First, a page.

The Need for Bleeds

Why do I need Bleeds? What are they for? When do I need to add bleeds to a Project?

Bleeds, simply enough, are an added boarder of a project, extending out past the printing area. This bleed area is then cut off and discarded. No one who receives a your finished project will ever sees the bleeds, but when printing many of cards at a time, bleeds are absolutely necessary.

Bleeds are a must have for any project where ink touches the edge of the paper. Here at Eagle we often print jobs in the hundreds or even thousands. These projects, are never cut 1 at a time, but are cut in bulk, in a large machine. Because of minor variations in the paper size, printer tolerances, and human error, we can never guarantee that a stack of identically printed items will align up correctly in the machine. This is where bleeds come in.

Having a bleed and a proper margin around the edge of your project ensures that, when cut, your project will have a clean look without any annoying white lines around the edges. If you have ever used a small cutter to make straight cuts by hand (example below) you know how hard it can be to line up multiple pages and have them come out with perfect edges every time.

Can I just make my piece larger to account for the bleed?

Simply put. No. Say you have a postcard, one that has text that goes nearly out to the edge of the page, and you make it a quarter inch larger, that text near the edge now has a chance to be cut off during the trimming process because enlarging the image sacrifices the safe margin between your copy and the trim line. Whatever distance you allocate for bleed you will also want to allocate the same (if not greater) distance for your margin.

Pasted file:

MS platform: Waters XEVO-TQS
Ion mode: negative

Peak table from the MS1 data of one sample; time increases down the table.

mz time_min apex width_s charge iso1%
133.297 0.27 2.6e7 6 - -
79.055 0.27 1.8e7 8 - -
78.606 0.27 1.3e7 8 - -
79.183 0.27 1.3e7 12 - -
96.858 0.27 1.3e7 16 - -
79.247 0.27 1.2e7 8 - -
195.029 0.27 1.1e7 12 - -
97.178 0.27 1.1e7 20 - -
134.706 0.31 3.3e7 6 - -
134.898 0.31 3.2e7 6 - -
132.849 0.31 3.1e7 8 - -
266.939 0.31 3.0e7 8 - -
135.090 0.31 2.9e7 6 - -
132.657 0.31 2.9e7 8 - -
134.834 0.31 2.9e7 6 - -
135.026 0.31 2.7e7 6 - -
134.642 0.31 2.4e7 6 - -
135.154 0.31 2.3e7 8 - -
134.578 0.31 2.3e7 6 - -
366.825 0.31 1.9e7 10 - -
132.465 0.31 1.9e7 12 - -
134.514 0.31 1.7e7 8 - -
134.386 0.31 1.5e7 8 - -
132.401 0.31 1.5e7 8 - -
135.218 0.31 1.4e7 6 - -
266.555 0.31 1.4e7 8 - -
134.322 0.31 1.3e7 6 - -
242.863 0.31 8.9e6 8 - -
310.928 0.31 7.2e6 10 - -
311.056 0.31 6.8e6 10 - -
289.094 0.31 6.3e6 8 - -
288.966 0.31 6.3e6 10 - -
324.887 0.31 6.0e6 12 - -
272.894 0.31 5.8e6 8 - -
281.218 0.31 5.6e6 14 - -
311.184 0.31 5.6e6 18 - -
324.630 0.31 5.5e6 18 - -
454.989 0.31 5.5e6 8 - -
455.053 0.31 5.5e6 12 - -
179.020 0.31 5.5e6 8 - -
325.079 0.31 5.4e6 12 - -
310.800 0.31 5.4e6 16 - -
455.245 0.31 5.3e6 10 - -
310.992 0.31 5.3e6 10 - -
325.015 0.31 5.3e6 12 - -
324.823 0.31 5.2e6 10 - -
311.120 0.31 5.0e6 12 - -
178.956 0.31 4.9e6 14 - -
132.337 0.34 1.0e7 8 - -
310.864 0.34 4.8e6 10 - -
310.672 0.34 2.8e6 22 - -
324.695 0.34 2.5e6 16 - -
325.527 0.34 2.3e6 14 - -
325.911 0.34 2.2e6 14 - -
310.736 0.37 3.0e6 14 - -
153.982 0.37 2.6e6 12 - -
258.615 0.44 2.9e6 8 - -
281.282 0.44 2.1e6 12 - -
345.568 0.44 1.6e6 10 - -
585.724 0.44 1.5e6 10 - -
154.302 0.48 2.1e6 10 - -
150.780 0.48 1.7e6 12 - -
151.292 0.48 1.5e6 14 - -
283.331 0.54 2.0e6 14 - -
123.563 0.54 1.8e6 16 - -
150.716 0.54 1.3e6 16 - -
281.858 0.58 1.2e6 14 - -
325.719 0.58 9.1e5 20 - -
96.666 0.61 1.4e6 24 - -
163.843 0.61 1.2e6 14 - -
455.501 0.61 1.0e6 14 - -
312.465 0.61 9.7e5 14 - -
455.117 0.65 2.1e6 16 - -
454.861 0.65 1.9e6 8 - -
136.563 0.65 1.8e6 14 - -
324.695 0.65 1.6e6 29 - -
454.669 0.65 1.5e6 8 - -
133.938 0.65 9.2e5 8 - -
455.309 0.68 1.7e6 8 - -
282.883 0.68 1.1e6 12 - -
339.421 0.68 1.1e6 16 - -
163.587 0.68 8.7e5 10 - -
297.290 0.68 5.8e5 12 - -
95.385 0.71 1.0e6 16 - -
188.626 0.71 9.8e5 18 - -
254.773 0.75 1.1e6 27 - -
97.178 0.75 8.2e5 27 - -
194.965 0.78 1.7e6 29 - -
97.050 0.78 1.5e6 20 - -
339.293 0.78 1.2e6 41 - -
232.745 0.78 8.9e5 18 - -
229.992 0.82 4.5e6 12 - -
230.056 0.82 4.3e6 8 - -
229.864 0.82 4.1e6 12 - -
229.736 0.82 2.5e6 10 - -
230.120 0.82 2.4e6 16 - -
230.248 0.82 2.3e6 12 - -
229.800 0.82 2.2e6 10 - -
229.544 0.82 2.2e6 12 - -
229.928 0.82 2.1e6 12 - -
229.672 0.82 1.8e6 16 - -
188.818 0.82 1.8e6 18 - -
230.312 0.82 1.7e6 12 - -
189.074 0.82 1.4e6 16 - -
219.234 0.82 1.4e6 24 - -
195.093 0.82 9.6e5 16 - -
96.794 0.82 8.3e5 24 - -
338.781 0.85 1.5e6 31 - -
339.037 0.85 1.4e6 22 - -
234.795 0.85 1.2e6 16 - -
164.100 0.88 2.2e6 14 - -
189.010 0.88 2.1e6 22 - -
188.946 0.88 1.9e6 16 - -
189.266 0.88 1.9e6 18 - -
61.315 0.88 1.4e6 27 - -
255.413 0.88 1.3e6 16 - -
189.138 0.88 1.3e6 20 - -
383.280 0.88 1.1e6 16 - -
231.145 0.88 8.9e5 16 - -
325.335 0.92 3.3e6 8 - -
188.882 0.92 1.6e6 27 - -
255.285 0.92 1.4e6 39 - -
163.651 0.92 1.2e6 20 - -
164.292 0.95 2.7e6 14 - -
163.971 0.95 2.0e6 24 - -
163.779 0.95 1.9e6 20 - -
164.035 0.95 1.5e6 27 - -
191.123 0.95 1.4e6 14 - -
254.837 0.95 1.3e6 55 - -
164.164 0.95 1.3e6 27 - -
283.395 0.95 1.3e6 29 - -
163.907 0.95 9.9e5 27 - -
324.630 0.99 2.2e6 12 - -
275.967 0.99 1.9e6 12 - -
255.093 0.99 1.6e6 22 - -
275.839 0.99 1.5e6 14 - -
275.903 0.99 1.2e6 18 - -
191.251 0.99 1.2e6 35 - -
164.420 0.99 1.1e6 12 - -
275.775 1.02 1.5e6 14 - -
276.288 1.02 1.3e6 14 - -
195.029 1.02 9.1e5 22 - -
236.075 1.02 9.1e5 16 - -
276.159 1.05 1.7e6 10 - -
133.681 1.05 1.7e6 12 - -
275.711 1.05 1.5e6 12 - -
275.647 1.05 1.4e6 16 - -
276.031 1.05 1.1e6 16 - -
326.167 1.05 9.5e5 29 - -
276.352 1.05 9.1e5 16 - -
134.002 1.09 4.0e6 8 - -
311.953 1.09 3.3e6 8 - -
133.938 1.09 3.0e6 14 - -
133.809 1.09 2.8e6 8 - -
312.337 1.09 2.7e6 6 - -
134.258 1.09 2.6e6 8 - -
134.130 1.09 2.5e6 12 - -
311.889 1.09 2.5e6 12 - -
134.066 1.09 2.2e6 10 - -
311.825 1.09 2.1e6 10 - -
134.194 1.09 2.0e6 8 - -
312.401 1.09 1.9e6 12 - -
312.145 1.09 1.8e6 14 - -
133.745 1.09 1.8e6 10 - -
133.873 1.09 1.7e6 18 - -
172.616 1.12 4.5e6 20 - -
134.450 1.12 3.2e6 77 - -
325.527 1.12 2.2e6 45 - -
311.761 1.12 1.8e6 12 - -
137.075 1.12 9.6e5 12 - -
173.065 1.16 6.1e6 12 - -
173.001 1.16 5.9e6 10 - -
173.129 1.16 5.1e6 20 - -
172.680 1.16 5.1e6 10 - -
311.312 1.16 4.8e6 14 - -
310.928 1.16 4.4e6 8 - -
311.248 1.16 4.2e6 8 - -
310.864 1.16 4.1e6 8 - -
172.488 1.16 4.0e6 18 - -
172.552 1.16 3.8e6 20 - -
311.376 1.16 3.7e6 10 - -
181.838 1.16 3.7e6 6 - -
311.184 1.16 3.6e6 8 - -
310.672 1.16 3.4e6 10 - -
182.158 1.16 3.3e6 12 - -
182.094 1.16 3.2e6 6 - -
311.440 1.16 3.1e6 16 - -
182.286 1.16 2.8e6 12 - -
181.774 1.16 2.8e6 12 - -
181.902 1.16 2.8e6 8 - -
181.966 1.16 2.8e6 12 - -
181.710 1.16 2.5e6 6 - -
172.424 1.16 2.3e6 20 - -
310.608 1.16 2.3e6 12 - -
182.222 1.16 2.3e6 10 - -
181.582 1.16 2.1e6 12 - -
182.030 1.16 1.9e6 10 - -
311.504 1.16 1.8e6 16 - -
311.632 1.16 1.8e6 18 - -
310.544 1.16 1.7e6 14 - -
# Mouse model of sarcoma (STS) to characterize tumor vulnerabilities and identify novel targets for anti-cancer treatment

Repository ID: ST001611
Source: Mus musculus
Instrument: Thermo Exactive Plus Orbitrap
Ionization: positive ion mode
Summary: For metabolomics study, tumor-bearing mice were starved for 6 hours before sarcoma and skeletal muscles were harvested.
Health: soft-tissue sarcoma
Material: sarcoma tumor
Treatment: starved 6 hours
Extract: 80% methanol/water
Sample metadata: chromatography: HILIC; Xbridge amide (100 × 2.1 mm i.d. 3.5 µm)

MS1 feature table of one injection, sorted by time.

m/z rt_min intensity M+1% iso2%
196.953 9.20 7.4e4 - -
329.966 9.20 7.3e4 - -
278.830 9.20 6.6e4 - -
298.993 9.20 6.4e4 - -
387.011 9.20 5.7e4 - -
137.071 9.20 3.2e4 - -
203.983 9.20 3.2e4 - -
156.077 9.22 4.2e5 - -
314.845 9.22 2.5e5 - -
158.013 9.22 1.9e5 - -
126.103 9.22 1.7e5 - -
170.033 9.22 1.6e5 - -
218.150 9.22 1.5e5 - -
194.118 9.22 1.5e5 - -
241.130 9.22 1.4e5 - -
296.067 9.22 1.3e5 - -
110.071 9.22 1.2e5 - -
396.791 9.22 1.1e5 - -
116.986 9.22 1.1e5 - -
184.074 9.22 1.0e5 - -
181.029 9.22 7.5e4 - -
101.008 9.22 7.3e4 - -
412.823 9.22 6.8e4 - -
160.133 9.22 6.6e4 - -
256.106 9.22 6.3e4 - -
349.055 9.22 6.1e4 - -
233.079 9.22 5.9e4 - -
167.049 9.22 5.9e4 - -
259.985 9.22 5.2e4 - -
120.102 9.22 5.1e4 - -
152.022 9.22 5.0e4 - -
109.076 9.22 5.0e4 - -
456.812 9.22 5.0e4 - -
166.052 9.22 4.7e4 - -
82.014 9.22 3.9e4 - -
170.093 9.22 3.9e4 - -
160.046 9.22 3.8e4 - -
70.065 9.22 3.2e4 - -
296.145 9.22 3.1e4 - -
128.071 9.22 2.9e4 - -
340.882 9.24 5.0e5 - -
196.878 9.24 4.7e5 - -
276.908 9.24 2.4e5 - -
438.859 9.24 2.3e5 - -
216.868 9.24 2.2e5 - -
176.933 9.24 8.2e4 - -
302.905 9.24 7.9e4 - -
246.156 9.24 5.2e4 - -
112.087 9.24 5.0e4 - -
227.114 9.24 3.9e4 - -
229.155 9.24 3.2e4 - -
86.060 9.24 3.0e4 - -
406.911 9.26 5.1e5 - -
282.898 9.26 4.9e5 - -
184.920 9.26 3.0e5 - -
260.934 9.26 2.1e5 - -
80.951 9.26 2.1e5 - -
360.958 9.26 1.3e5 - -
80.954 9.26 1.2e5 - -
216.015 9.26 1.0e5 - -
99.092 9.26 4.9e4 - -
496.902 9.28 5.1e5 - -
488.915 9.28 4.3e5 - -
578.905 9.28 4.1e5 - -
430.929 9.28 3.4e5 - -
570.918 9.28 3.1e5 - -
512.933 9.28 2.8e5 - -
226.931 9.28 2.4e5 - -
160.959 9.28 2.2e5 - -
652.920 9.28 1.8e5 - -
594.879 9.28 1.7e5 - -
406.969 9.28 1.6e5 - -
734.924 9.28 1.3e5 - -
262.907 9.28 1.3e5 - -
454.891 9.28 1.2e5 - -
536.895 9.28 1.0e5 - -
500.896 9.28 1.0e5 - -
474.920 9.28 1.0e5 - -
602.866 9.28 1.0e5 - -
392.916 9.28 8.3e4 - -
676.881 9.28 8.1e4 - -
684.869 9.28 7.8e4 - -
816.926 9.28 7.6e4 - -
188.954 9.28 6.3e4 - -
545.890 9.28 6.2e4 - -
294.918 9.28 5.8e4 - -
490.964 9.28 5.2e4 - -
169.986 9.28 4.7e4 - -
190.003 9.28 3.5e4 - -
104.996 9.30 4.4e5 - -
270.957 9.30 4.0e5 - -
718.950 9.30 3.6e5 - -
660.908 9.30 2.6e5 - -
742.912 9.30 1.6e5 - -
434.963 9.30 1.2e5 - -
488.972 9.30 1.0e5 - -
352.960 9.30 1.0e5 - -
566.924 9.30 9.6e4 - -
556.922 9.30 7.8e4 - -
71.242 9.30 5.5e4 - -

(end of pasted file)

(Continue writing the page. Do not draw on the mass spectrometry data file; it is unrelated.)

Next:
Remember, Margin always goes with bleed. Bleed is what you extend beyond the trim line with the intention of it being cut off, so that your project comes out with a nice clean edge. Margin (you could think of it as your safety zone) is what you shrink away from the trim line to ensure your content it isn’t cut.

How do I add bleeds to an already completed project?

Many programs, such as InDesign have a setting built in for bleeds. These settings will vary depending on the program you use, but in general you want to make the canvas or workspace larger by adding a 1/8 in bleed around EVERY side of your project without moving the imagery you already have completed (1/8 inch for postcards and digital press. Double the bleed size – 1/4 inch – for web press & bound projects). Either add the bleed to the project in the settings or Increase the canvas size. Example: A 5×7 piece will have a final size of 5.25×7.25. Then simply expand all of your images and color that touches the edge of paper out past where you had it so that it completely fills the newly added bleed area. Then export your PDF with the bleeds turned on (if applicable), and check the final PDF to make sure it is the appropriate size before sending it over to Eagle for Print.

When do I need bleeds larger than 1/8 inch?

Larger projects such as magazines and calendars may need a larger bleed when the project will need to be trimmed twice in production, once before binding, and once after so that the final product will have a nice even edge. Web Presses require a larger bleed because they print & fold inline at high speeds, thus requiring a slightly larger margin for movement. For these projects, increase the bleed size to 1/4 inch along with another 1/4 inch margin for EVERY side of your document (or add 1/2 inch total to the final dimensions in both directions.)